We felt that we could improve our accuracy further by performing a couple of trial experiments to see how we could improve upon our initial ideas. Our trials did not suggest any obvious improvements so we continued with the above method and recorded the following results.

We noted that, in general, that frequency decreased with mass.

Theory

The theory is that resonance occurs at the point where the natural frequency of the spring system is equal to the frequency of the signal generator.

We know that the time period for a mass on a spring is given by

T= (2π)(√(m/k)) but we also know that f = 1/T so

f = 1/T = 1/ ((2π) (√(m/k))

= (1/(2π)) (1/(√(m/k))

= (1/(2π)) (√(k/m)

So

f² = ((1/(2π)) (√(k/m))²

= (1/(2π)² (√(k/m))²

= (1/4π²)(k/m)

= (k/4π²)(1/m)

I have included columns in the results table for 1/m and f² as f²= (k/4π²)(1/m) which is in the form y=mx+c. This means that a graph of f² plotted against 1/m should give us a straight line with a gradient of k/4 π², which means we will be able to find the spring constant k (See graph 1).

From my graph the gradient = 0.568 so

0.568 = k/4 π² which means

k = 0.568 x (4 π²) = 22.42 N/m

In order to verify this we performed a further experiment. Using the equipment set up in its original format, we taped the string to the meter rule in order to keep the spring stationery. We then measured the extensions of the spring, at rest, firstly without weights and then with the individual weights previously used. We recorded the following results.

We acknowledged that k should be the same for each mass and noted that k was similar for each result, being approximately 24.76 N/m.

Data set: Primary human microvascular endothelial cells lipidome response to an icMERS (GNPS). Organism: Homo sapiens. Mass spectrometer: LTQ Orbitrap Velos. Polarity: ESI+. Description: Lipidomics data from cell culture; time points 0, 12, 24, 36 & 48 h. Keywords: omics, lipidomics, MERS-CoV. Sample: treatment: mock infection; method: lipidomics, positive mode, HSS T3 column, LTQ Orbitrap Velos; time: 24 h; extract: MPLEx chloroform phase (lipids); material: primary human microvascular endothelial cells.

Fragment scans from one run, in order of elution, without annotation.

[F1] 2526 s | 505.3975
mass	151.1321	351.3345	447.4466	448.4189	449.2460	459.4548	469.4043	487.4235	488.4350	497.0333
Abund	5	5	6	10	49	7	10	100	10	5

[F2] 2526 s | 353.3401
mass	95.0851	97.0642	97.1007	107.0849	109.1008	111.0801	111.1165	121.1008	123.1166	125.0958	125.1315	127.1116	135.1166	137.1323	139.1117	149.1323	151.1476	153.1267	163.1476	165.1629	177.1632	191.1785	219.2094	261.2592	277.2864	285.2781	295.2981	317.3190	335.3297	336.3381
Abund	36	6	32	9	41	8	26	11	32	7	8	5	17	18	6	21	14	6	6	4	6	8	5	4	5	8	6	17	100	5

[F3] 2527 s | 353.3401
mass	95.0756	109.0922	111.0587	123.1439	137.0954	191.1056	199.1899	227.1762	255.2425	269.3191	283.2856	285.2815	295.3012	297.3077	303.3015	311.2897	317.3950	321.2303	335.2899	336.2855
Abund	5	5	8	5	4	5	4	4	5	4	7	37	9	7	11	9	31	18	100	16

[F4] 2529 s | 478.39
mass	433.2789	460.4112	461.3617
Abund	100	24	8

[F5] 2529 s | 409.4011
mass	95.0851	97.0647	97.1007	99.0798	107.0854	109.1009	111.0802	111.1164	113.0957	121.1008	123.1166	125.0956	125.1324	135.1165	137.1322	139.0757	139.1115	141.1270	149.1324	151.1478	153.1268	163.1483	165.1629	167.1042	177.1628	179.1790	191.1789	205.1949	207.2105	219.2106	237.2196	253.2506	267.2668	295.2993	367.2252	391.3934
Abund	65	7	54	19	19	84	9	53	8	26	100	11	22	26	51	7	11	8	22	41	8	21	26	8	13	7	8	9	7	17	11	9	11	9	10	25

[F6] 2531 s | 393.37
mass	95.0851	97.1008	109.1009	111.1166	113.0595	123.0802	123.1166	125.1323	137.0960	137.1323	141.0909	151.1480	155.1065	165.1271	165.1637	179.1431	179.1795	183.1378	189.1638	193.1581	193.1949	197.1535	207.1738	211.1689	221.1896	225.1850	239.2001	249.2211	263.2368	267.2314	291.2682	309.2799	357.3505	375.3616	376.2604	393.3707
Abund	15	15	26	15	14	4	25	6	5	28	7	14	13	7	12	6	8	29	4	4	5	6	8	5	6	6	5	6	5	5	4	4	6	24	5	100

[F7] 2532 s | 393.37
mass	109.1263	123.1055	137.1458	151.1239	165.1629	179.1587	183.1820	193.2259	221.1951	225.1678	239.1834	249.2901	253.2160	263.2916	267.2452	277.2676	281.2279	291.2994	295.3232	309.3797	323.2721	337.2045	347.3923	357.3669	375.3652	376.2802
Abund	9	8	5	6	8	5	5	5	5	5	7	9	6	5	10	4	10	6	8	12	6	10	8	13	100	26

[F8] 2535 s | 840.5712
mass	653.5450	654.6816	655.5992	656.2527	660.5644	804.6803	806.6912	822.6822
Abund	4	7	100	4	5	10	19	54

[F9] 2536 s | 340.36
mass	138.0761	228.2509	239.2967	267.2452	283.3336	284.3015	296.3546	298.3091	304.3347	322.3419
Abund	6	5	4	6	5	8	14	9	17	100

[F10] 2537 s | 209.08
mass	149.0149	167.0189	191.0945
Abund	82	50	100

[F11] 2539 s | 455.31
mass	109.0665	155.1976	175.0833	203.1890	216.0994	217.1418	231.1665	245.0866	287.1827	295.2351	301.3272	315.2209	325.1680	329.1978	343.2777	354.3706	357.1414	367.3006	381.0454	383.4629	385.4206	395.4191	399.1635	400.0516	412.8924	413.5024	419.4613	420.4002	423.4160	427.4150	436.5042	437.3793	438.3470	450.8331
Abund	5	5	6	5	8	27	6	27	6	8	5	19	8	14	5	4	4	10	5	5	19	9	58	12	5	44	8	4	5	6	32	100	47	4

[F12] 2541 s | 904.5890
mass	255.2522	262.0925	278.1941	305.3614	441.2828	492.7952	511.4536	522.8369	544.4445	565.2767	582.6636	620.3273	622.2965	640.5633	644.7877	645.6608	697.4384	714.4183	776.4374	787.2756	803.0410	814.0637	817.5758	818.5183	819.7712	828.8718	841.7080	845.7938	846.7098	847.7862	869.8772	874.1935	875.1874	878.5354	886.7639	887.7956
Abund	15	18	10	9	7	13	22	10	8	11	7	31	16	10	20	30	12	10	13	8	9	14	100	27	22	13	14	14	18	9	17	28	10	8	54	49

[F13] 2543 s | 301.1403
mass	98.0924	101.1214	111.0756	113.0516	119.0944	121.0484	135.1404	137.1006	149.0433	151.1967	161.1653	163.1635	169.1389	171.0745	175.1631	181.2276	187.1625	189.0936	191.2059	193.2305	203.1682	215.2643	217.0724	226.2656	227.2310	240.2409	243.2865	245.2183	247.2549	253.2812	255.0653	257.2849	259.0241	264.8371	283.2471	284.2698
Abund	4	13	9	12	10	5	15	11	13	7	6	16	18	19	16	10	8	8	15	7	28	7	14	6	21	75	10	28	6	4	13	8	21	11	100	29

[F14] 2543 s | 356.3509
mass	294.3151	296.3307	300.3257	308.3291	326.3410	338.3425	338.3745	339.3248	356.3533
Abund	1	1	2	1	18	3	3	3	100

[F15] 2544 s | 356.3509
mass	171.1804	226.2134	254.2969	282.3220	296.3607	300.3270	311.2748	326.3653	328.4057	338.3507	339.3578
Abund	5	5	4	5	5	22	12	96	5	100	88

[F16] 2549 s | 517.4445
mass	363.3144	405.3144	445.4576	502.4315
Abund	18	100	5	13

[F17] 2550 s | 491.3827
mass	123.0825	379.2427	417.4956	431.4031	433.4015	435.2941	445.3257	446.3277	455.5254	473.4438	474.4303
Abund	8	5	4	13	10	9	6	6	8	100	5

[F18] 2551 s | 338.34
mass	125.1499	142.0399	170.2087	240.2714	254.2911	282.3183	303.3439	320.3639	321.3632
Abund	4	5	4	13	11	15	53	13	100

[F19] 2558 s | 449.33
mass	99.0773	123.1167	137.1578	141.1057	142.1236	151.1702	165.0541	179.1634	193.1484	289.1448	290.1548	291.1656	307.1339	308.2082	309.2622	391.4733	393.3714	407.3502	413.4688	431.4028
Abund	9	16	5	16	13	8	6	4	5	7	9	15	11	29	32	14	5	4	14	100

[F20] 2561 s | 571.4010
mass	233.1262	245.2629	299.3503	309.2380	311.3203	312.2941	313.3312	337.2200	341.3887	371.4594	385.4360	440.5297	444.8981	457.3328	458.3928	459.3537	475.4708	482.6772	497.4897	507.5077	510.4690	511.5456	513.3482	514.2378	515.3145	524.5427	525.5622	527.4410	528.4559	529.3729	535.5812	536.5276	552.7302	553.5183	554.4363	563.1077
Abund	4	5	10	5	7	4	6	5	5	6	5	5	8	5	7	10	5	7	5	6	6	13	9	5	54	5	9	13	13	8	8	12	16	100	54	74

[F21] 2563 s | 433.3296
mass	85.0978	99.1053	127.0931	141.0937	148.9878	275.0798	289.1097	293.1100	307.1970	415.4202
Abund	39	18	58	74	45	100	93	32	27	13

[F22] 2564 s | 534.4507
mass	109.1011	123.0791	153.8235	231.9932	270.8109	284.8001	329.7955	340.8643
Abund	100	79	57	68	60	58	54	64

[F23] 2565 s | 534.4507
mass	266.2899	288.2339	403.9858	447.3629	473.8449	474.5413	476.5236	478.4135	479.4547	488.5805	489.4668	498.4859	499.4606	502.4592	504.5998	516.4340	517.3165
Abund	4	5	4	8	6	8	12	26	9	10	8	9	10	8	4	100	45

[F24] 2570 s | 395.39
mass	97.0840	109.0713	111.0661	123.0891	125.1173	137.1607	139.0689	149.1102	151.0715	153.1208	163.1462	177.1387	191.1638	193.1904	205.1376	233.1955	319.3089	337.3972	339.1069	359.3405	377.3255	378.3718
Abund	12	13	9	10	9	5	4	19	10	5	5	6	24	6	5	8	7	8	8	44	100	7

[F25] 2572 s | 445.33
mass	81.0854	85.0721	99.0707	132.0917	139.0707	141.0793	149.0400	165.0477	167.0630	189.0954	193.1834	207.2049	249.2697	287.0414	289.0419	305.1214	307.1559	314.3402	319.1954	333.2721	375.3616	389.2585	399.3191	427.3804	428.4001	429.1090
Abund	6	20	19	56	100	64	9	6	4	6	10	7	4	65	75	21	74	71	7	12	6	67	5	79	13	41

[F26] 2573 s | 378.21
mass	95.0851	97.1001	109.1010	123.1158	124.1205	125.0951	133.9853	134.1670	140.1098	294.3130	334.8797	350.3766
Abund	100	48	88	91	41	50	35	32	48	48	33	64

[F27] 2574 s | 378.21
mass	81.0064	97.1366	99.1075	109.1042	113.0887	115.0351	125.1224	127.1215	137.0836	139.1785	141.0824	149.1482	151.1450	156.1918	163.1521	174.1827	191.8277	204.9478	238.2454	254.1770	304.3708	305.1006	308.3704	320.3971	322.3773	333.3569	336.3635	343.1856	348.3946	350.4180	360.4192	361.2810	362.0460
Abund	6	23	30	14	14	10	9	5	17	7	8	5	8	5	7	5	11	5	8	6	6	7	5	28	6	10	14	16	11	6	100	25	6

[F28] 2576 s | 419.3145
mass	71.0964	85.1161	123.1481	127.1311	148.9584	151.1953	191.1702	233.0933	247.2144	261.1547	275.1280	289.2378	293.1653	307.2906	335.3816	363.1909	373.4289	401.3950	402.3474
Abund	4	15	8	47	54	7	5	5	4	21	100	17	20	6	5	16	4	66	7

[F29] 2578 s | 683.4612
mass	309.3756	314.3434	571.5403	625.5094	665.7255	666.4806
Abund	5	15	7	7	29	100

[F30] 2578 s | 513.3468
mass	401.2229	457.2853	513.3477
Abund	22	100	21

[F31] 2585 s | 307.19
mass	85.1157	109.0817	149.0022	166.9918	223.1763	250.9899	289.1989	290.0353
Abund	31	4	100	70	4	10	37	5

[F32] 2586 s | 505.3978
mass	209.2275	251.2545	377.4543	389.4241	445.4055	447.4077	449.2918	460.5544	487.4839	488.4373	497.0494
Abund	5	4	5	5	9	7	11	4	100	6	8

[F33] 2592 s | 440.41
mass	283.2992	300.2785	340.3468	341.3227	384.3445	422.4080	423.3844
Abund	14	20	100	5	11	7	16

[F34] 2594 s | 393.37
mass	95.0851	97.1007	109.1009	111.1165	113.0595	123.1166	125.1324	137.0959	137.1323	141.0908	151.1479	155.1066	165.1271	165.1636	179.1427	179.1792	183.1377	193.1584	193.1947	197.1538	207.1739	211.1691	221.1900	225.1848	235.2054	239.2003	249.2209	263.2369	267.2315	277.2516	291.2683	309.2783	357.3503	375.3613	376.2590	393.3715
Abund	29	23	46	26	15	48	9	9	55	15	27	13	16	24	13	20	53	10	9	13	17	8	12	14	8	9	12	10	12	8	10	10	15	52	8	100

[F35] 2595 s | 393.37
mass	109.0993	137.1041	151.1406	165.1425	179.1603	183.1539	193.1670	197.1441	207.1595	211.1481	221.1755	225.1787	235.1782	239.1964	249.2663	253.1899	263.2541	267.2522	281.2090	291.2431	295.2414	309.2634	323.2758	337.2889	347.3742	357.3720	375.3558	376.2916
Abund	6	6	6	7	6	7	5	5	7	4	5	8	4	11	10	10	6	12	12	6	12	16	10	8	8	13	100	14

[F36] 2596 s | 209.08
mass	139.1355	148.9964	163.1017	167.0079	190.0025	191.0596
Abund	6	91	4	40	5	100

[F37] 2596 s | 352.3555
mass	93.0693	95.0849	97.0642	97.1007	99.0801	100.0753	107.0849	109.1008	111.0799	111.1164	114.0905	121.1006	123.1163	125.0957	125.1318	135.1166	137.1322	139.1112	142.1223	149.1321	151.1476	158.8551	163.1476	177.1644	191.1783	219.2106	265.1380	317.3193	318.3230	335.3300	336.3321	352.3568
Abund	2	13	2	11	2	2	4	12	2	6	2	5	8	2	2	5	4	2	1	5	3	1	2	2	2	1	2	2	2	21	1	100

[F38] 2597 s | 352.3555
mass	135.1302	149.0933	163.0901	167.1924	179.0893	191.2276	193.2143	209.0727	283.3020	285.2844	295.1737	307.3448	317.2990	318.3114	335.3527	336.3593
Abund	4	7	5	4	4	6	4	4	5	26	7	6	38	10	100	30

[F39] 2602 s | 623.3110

However, we need to consider the following errors.

Errors - first experiment

Note that the meter rule has not been included in the above error table as we did not use it to take measurements and no measurements of length from the meter rule were used in any calculations based on the results of this experiment.

After considering the above table of errors, we amend the natural resonance of the spring recorded from the first experiment as follows:-

k = 22.42 N/m +/- 7.14% = 22.42 +/- 1.60 N/m

This would mean that the top end of our range is k = 24.02 N/m. The second experiment gave us k = 24.76 N/m. However, we need to take into account the error of the meter rule.

Errors – second experiment

So, according to our second experiment, k = 24.76N/m +/- 0.42% = 0.10N/m

This means that the bottom end of our range is 24.66N/m.

So the smallest difference between the value for k from the first experiment and the value for k from our second experiment is 0.64N/m. Whilst this means that the value of the second experiment is out of range, the difference between the first 2 figures is only 2.66% of our top end value for k from the first experiment.

It therefore seems fair to say that our graph appears to support the hypothesis that resonance occurs when the driving frequency is equal to the natural frequency. I feel that further readings would improve the graph and perhaps yield a more accurate value for k.

In order to improve the experiment I would attempt to measure the natural resonance of the spring using a stop watch and the meter rule for comparison purposes. We could also add a Perspex tube in which to place the spring and load to prevent the spring from swinging. However, we would need to ensure that the spring did not hit the side as this may affect results.

Ideas for further research

We could research whether or not a spring moving in any direction other that up and down, ie swinging during the experiment would materially change the results. We could also investigate what would happen if we damped the oscillation by repeating the experiment with the load suspended in water. Initial thoughts would be that the velocity of the oscillations may be reduced but we would be more concerned with whether or not the amplitude of the wave had changed and thus the frequency of the natural resonance,